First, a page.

• I disagree Ben. the more instances, the less capacity you lose when an instance failure occurs (note I said "when", not "if"). As for resilience, multiple instances is one way of creating redundancy which contributes to overall resilience. But true resilience also requires the solution to be able to handle the the failures and shift/resume workloads that were being handled by failed instances with minimal impact on any clients the solution was servicing. Without that reduncancy, any outtages create a greater service disruption and thus drag down the appearance of resilience. – BrentDaCodeMonkey Aug 22 '12 at 22:46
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    Simply adding more instances only helps with resilience under 2 scenarios: the MTTF is short enough that adding an instance improves the probability of avoiding total failure in a statistically significant way, and if increased concurrency doesn't cause problems (and, like you say, if your software is written to respond to failures correctly). There is a threshold at which adding instances cannot help your resiliency in any appreciable way. Ergo, my point still stands: the claim is simply not true in the general case. – Ben Collins Aug 23 '12 at 1:14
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I commented further up, but thought I would provide my solution with powershell. I'm running this prior to building on my CI server, which happens to be TeamCity, but this could be run locally or on CI.

Param(
    [string]$RoleType,  #WebRole or WorkerRole
    [string]$RoleName,  #RoleName from CSDEF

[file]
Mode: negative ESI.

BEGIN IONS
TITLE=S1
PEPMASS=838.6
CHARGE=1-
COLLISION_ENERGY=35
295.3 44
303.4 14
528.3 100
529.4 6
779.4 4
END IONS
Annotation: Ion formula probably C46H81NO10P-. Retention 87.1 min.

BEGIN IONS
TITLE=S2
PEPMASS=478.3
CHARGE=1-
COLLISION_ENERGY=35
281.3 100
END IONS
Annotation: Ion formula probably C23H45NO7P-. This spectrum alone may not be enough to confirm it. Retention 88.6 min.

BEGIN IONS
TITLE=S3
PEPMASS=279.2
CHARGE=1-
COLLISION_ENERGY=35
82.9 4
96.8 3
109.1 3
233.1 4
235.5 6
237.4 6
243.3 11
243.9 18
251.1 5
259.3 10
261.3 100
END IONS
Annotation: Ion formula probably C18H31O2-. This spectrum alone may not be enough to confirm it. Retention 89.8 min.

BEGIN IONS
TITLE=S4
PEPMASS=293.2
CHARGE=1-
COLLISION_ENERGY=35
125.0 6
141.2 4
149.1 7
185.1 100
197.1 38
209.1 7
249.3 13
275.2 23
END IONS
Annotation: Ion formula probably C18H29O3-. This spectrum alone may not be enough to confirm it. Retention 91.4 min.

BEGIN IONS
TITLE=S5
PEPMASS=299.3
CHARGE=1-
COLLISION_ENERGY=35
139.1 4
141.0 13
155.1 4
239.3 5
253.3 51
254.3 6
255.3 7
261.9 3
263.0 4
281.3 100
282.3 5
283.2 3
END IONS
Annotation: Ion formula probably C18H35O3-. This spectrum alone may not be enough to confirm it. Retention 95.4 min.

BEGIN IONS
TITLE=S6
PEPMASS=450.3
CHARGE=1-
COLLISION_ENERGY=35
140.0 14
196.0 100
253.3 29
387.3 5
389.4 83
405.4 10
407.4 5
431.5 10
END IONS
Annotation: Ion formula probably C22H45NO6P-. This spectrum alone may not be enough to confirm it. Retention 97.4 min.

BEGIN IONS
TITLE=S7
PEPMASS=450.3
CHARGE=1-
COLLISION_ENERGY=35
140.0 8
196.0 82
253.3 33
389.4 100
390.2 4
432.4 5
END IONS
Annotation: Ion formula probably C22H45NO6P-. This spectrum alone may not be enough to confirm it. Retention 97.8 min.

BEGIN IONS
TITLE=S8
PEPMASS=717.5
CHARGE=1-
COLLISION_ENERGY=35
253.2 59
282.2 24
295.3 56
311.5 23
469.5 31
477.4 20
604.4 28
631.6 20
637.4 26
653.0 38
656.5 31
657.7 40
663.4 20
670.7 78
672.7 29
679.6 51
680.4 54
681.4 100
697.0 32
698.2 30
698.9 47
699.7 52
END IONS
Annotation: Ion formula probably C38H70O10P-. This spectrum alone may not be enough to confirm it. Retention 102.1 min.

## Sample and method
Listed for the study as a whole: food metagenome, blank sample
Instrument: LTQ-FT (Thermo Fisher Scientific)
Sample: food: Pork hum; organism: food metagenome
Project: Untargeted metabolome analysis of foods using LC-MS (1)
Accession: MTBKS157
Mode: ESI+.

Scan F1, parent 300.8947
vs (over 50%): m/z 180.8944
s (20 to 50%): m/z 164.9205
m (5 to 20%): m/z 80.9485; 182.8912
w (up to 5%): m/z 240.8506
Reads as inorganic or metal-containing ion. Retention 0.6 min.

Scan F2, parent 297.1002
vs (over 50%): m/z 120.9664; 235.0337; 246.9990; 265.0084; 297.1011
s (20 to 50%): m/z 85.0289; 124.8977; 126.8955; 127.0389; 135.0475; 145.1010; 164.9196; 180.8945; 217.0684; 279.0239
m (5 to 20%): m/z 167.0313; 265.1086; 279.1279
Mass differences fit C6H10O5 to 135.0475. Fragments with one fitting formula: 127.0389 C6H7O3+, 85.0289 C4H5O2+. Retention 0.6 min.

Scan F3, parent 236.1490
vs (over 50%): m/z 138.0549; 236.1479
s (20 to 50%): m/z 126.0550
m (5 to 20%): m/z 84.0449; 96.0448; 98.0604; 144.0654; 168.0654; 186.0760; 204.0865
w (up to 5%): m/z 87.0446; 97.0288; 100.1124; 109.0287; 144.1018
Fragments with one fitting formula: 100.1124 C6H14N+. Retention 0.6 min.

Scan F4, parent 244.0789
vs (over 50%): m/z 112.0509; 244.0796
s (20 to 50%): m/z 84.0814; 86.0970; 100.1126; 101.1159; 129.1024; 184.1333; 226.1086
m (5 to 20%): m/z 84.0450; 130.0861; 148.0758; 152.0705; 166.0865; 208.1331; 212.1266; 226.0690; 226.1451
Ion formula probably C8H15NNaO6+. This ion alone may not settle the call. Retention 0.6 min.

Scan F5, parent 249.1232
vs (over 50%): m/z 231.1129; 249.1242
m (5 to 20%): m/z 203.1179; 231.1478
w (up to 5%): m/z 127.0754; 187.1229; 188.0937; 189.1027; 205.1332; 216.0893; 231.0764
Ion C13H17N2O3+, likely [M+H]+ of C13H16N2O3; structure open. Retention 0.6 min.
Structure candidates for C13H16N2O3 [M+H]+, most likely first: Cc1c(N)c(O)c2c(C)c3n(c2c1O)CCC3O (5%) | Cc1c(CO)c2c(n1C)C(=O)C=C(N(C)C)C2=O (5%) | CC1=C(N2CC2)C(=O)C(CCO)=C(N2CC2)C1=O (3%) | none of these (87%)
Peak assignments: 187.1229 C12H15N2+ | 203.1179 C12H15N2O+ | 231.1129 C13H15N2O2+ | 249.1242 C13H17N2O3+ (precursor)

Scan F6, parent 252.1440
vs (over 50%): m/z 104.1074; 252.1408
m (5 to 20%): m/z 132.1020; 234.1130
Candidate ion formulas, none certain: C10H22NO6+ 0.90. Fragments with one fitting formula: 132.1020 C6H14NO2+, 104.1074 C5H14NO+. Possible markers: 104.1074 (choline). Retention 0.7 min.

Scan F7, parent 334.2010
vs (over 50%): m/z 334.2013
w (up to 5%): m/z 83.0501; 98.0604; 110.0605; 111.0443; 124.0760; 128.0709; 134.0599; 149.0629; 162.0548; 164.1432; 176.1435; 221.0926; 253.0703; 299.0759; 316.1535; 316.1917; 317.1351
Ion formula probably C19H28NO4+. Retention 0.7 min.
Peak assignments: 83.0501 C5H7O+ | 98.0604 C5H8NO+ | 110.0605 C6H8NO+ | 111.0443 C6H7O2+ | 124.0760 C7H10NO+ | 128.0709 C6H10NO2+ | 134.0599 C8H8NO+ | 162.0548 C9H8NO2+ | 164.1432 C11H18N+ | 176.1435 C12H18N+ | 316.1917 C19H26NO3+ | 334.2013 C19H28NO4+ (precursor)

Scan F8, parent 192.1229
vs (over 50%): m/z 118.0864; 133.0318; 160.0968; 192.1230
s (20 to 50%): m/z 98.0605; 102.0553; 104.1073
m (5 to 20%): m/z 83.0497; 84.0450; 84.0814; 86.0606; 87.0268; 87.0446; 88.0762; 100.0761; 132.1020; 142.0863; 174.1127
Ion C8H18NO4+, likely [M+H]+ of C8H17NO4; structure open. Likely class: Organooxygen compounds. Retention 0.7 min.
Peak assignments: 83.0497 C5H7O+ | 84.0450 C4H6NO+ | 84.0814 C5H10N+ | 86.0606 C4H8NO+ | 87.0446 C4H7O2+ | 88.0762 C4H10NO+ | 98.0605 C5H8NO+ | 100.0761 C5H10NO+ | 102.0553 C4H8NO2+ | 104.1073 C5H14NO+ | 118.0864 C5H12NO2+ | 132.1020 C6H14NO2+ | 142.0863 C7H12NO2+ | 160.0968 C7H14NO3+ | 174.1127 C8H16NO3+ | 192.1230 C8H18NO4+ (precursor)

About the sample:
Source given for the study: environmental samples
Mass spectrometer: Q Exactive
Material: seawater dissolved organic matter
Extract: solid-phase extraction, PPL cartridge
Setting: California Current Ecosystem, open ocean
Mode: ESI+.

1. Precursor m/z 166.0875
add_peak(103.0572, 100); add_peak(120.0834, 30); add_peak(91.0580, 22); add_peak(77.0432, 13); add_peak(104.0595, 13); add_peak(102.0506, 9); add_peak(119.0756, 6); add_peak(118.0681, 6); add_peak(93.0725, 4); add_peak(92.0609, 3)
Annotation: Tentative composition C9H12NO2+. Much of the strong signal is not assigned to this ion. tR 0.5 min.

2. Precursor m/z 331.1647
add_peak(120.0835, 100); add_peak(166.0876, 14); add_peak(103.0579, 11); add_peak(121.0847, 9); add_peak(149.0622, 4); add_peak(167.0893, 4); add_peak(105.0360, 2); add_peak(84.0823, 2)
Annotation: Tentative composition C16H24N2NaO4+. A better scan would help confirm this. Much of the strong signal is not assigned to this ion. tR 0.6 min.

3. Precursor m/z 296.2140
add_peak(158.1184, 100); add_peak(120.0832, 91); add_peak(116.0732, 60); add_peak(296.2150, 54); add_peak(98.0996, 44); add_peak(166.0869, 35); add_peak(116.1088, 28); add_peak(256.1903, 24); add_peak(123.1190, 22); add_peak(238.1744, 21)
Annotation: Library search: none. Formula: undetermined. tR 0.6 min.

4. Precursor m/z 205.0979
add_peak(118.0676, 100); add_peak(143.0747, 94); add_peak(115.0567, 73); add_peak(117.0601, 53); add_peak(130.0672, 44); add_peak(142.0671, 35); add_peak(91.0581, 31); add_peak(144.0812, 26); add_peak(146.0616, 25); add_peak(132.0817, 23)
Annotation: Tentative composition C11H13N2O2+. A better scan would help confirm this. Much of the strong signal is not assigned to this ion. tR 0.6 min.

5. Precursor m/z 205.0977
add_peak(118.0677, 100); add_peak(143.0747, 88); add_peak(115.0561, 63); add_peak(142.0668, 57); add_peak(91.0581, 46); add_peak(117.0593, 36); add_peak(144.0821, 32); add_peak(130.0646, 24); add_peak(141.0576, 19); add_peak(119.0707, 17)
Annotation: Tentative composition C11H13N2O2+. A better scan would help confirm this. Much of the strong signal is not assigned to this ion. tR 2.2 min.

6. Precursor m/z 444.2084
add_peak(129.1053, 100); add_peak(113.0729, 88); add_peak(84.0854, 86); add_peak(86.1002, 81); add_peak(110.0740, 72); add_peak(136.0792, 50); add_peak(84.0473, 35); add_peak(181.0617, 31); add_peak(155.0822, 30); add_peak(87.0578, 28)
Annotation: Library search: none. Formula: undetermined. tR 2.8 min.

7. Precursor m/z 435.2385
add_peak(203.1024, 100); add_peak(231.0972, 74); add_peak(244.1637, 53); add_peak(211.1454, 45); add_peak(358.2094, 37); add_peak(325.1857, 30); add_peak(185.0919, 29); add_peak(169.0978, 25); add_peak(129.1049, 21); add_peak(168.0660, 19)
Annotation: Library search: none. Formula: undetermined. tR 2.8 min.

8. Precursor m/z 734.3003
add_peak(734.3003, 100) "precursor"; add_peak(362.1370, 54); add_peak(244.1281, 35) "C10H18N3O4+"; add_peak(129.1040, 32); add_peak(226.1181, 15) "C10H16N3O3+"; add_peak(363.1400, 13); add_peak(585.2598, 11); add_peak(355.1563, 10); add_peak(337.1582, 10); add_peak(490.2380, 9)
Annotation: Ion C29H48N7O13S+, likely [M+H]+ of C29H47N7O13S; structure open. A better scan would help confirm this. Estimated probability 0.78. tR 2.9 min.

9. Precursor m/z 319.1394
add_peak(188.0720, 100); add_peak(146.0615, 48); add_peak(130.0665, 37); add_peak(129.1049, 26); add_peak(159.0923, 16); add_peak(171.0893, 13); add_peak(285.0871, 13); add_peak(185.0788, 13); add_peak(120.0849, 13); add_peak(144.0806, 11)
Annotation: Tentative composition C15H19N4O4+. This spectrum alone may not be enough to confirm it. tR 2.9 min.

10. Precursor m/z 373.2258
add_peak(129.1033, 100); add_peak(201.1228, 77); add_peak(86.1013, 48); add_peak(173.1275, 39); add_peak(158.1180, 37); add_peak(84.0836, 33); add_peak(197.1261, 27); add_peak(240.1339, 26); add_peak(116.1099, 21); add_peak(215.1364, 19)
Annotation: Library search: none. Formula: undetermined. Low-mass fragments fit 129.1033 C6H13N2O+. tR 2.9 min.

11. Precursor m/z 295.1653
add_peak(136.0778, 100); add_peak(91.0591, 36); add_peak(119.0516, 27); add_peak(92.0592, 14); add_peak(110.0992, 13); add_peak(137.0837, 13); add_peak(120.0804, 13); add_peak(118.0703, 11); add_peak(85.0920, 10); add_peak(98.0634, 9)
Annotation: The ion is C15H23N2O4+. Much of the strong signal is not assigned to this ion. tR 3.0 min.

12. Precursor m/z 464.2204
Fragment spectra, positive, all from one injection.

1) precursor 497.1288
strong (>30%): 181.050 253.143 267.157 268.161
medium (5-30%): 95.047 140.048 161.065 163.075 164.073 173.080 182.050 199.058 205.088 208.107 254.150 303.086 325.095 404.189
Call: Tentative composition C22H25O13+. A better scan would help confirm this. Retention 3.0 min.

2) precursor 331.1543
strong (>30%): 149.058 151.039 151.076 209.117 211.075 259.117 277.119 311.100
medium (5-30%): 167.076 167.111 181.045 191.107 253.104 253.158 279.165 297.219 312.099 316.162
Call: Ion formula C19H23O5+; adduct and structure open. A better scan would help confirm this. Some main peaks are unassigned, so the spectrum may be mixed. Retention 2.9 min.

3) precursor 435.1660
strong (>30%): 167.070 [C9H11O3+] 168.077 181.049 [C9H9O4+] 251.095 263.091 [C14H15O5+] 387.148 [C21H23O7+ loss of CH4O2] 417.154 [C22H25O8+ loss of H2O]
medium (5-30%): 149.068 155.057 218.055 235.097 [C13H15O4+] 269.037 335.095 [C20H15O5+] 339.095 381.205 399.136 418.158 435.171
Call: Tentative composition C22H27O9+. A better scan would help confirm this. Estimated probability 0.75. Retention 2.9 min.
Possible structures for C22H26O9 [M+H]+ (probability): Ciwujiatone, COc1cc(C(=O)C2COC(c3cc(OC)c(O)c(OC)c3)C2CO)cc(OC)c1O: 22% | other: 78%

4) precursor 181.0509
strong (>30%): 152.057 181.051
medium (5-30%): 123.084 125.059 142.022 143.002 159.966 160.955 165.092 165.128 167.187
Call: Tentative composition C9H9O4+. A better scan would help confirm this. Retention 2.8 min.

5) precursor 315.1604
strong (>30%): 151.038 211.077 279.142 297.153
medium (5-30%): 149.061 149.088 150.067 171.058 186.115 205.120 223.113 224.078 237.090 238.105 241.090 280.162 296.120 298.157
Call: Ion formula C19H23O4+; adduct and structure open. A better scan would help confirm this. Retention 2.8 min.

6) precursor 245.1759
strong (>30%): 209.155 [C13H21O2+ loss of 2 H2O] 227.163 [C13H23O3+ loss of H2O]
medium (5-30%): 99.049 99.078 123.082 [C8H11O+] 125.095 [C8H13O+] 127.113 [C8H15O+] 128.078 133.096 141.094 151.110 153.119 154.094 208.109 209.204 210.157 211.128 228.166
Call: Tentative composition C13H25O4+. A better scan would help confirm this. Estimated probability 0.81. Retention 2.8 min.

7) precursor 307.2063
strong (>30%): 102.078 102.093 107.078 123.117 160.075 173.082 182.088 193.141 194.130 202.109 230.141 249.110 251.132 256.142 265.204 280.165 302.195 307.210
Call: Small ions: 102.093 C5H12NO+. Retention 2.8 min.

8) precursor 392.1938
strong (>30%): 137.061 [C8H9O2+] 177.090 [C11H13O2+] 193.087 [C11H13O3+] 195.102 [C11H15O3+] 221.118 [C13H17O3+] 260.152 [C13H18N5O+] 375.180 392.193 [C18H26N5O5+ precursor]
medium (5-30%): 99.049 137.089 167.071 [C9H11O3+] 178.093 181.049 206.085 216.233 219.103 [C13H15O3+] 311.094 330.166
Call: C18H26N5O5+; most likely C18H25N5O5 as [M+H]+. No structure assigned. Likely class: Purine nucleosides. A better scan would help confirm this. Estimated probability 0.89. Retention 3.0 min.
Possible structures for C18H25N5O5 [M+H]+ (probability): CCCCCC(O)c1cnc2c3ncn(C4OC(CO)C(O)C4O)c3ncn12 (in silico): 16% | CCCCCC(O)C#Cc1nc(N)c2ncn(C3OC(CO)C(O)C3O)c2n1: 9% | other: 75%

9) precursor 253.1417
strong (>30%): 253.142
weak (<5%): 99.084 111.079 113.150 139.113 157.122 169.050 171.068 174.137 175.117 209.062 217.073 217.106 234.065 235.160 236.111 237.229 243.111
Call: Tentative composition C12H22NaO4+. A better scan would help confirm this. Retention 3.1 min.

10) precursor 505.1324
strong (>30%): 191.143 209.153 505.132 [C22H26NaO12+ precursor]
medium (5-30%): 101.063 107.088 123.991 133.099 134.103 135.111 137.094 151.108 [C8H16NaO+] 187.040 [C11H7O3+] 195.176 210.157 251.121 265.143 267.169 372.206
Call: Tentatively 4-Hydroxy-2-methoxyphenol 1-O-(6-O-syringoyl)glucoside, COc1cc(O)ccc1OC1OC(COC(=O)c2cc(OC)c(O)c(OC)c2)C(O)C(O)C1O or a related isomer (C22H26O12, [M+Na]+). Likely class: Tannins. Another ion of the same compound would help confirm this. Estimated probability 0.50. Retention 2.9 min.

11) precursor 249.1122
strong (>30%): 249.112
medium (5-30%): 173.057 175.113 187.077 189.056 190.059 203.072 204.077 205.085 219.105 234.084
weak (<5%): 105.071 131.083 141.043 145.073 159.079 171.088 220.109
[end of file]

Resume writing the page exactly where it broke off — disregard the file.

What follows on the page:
[string]$VMInstanceSizeIn,  #Options for VM Size: Small, Medium, Large, ExtraLarge, A6, A7
    [string]$csDefPath  #File path for ServiceDefinition.csdef for the cloud service project
)

$timeStampFormat = "g"
if ($VMInstanceSizeIn -eq $null) {$VMInstanceSizeIn = "Medium"}

Write-Output "$(Get-Date -f $timeStampFormat) - Setting $RoleType role type with RoleName $RoleName VM Size to $VMInstanceSizeIn in ServiceDefinition.csdef prior to building the package file."

Try 
{
    $csDefConfig = "$csDefPath\ServiceDefinition.csdef"
    Write-Output "$(Get-Date -f $timeStampFormat) - config file location: $csDefConfig"
    $csDefConfigXml = [xml](Get-Content $csDefConfig)
    Write-Output "$(Get-Date -f $timeStampFormat) - Found ServiceDefinition File at $csDefConfig"
    $csDefCurrentXmlNode = $csDefConfigXml.ServiceDefinition.$RoleType | where {$_.Name -eq $RoleName}
    $csDefCurrentXmlNode.SetAttribute("vmsize", $VMInstanceSizeIn)
    $csDefConfigXml.Save($csDefConfig)
    Write-Output "$(Get-Date -f $timeStampFormat) - Successfully saved the ServiceDefinition.csdef file to $csDefConfig"
}

Catch
{
    Write-Output "$(Get-Date -f $timeStampFormat) - Powershell Script Error. An error occurred while attempting to modify the ServiceDefinition.csdef file prior to building the solution."  
    Write-Error -ErrorRecord $_
    ##teamcity[buildStatus status='FAILURE' ]
    exit(1)
}

Please note that at the time this was written I only had to deal with a single web and worker role, so I'm not sure if this was ever tested with multiple worker roles. It should at least be enough to get you started.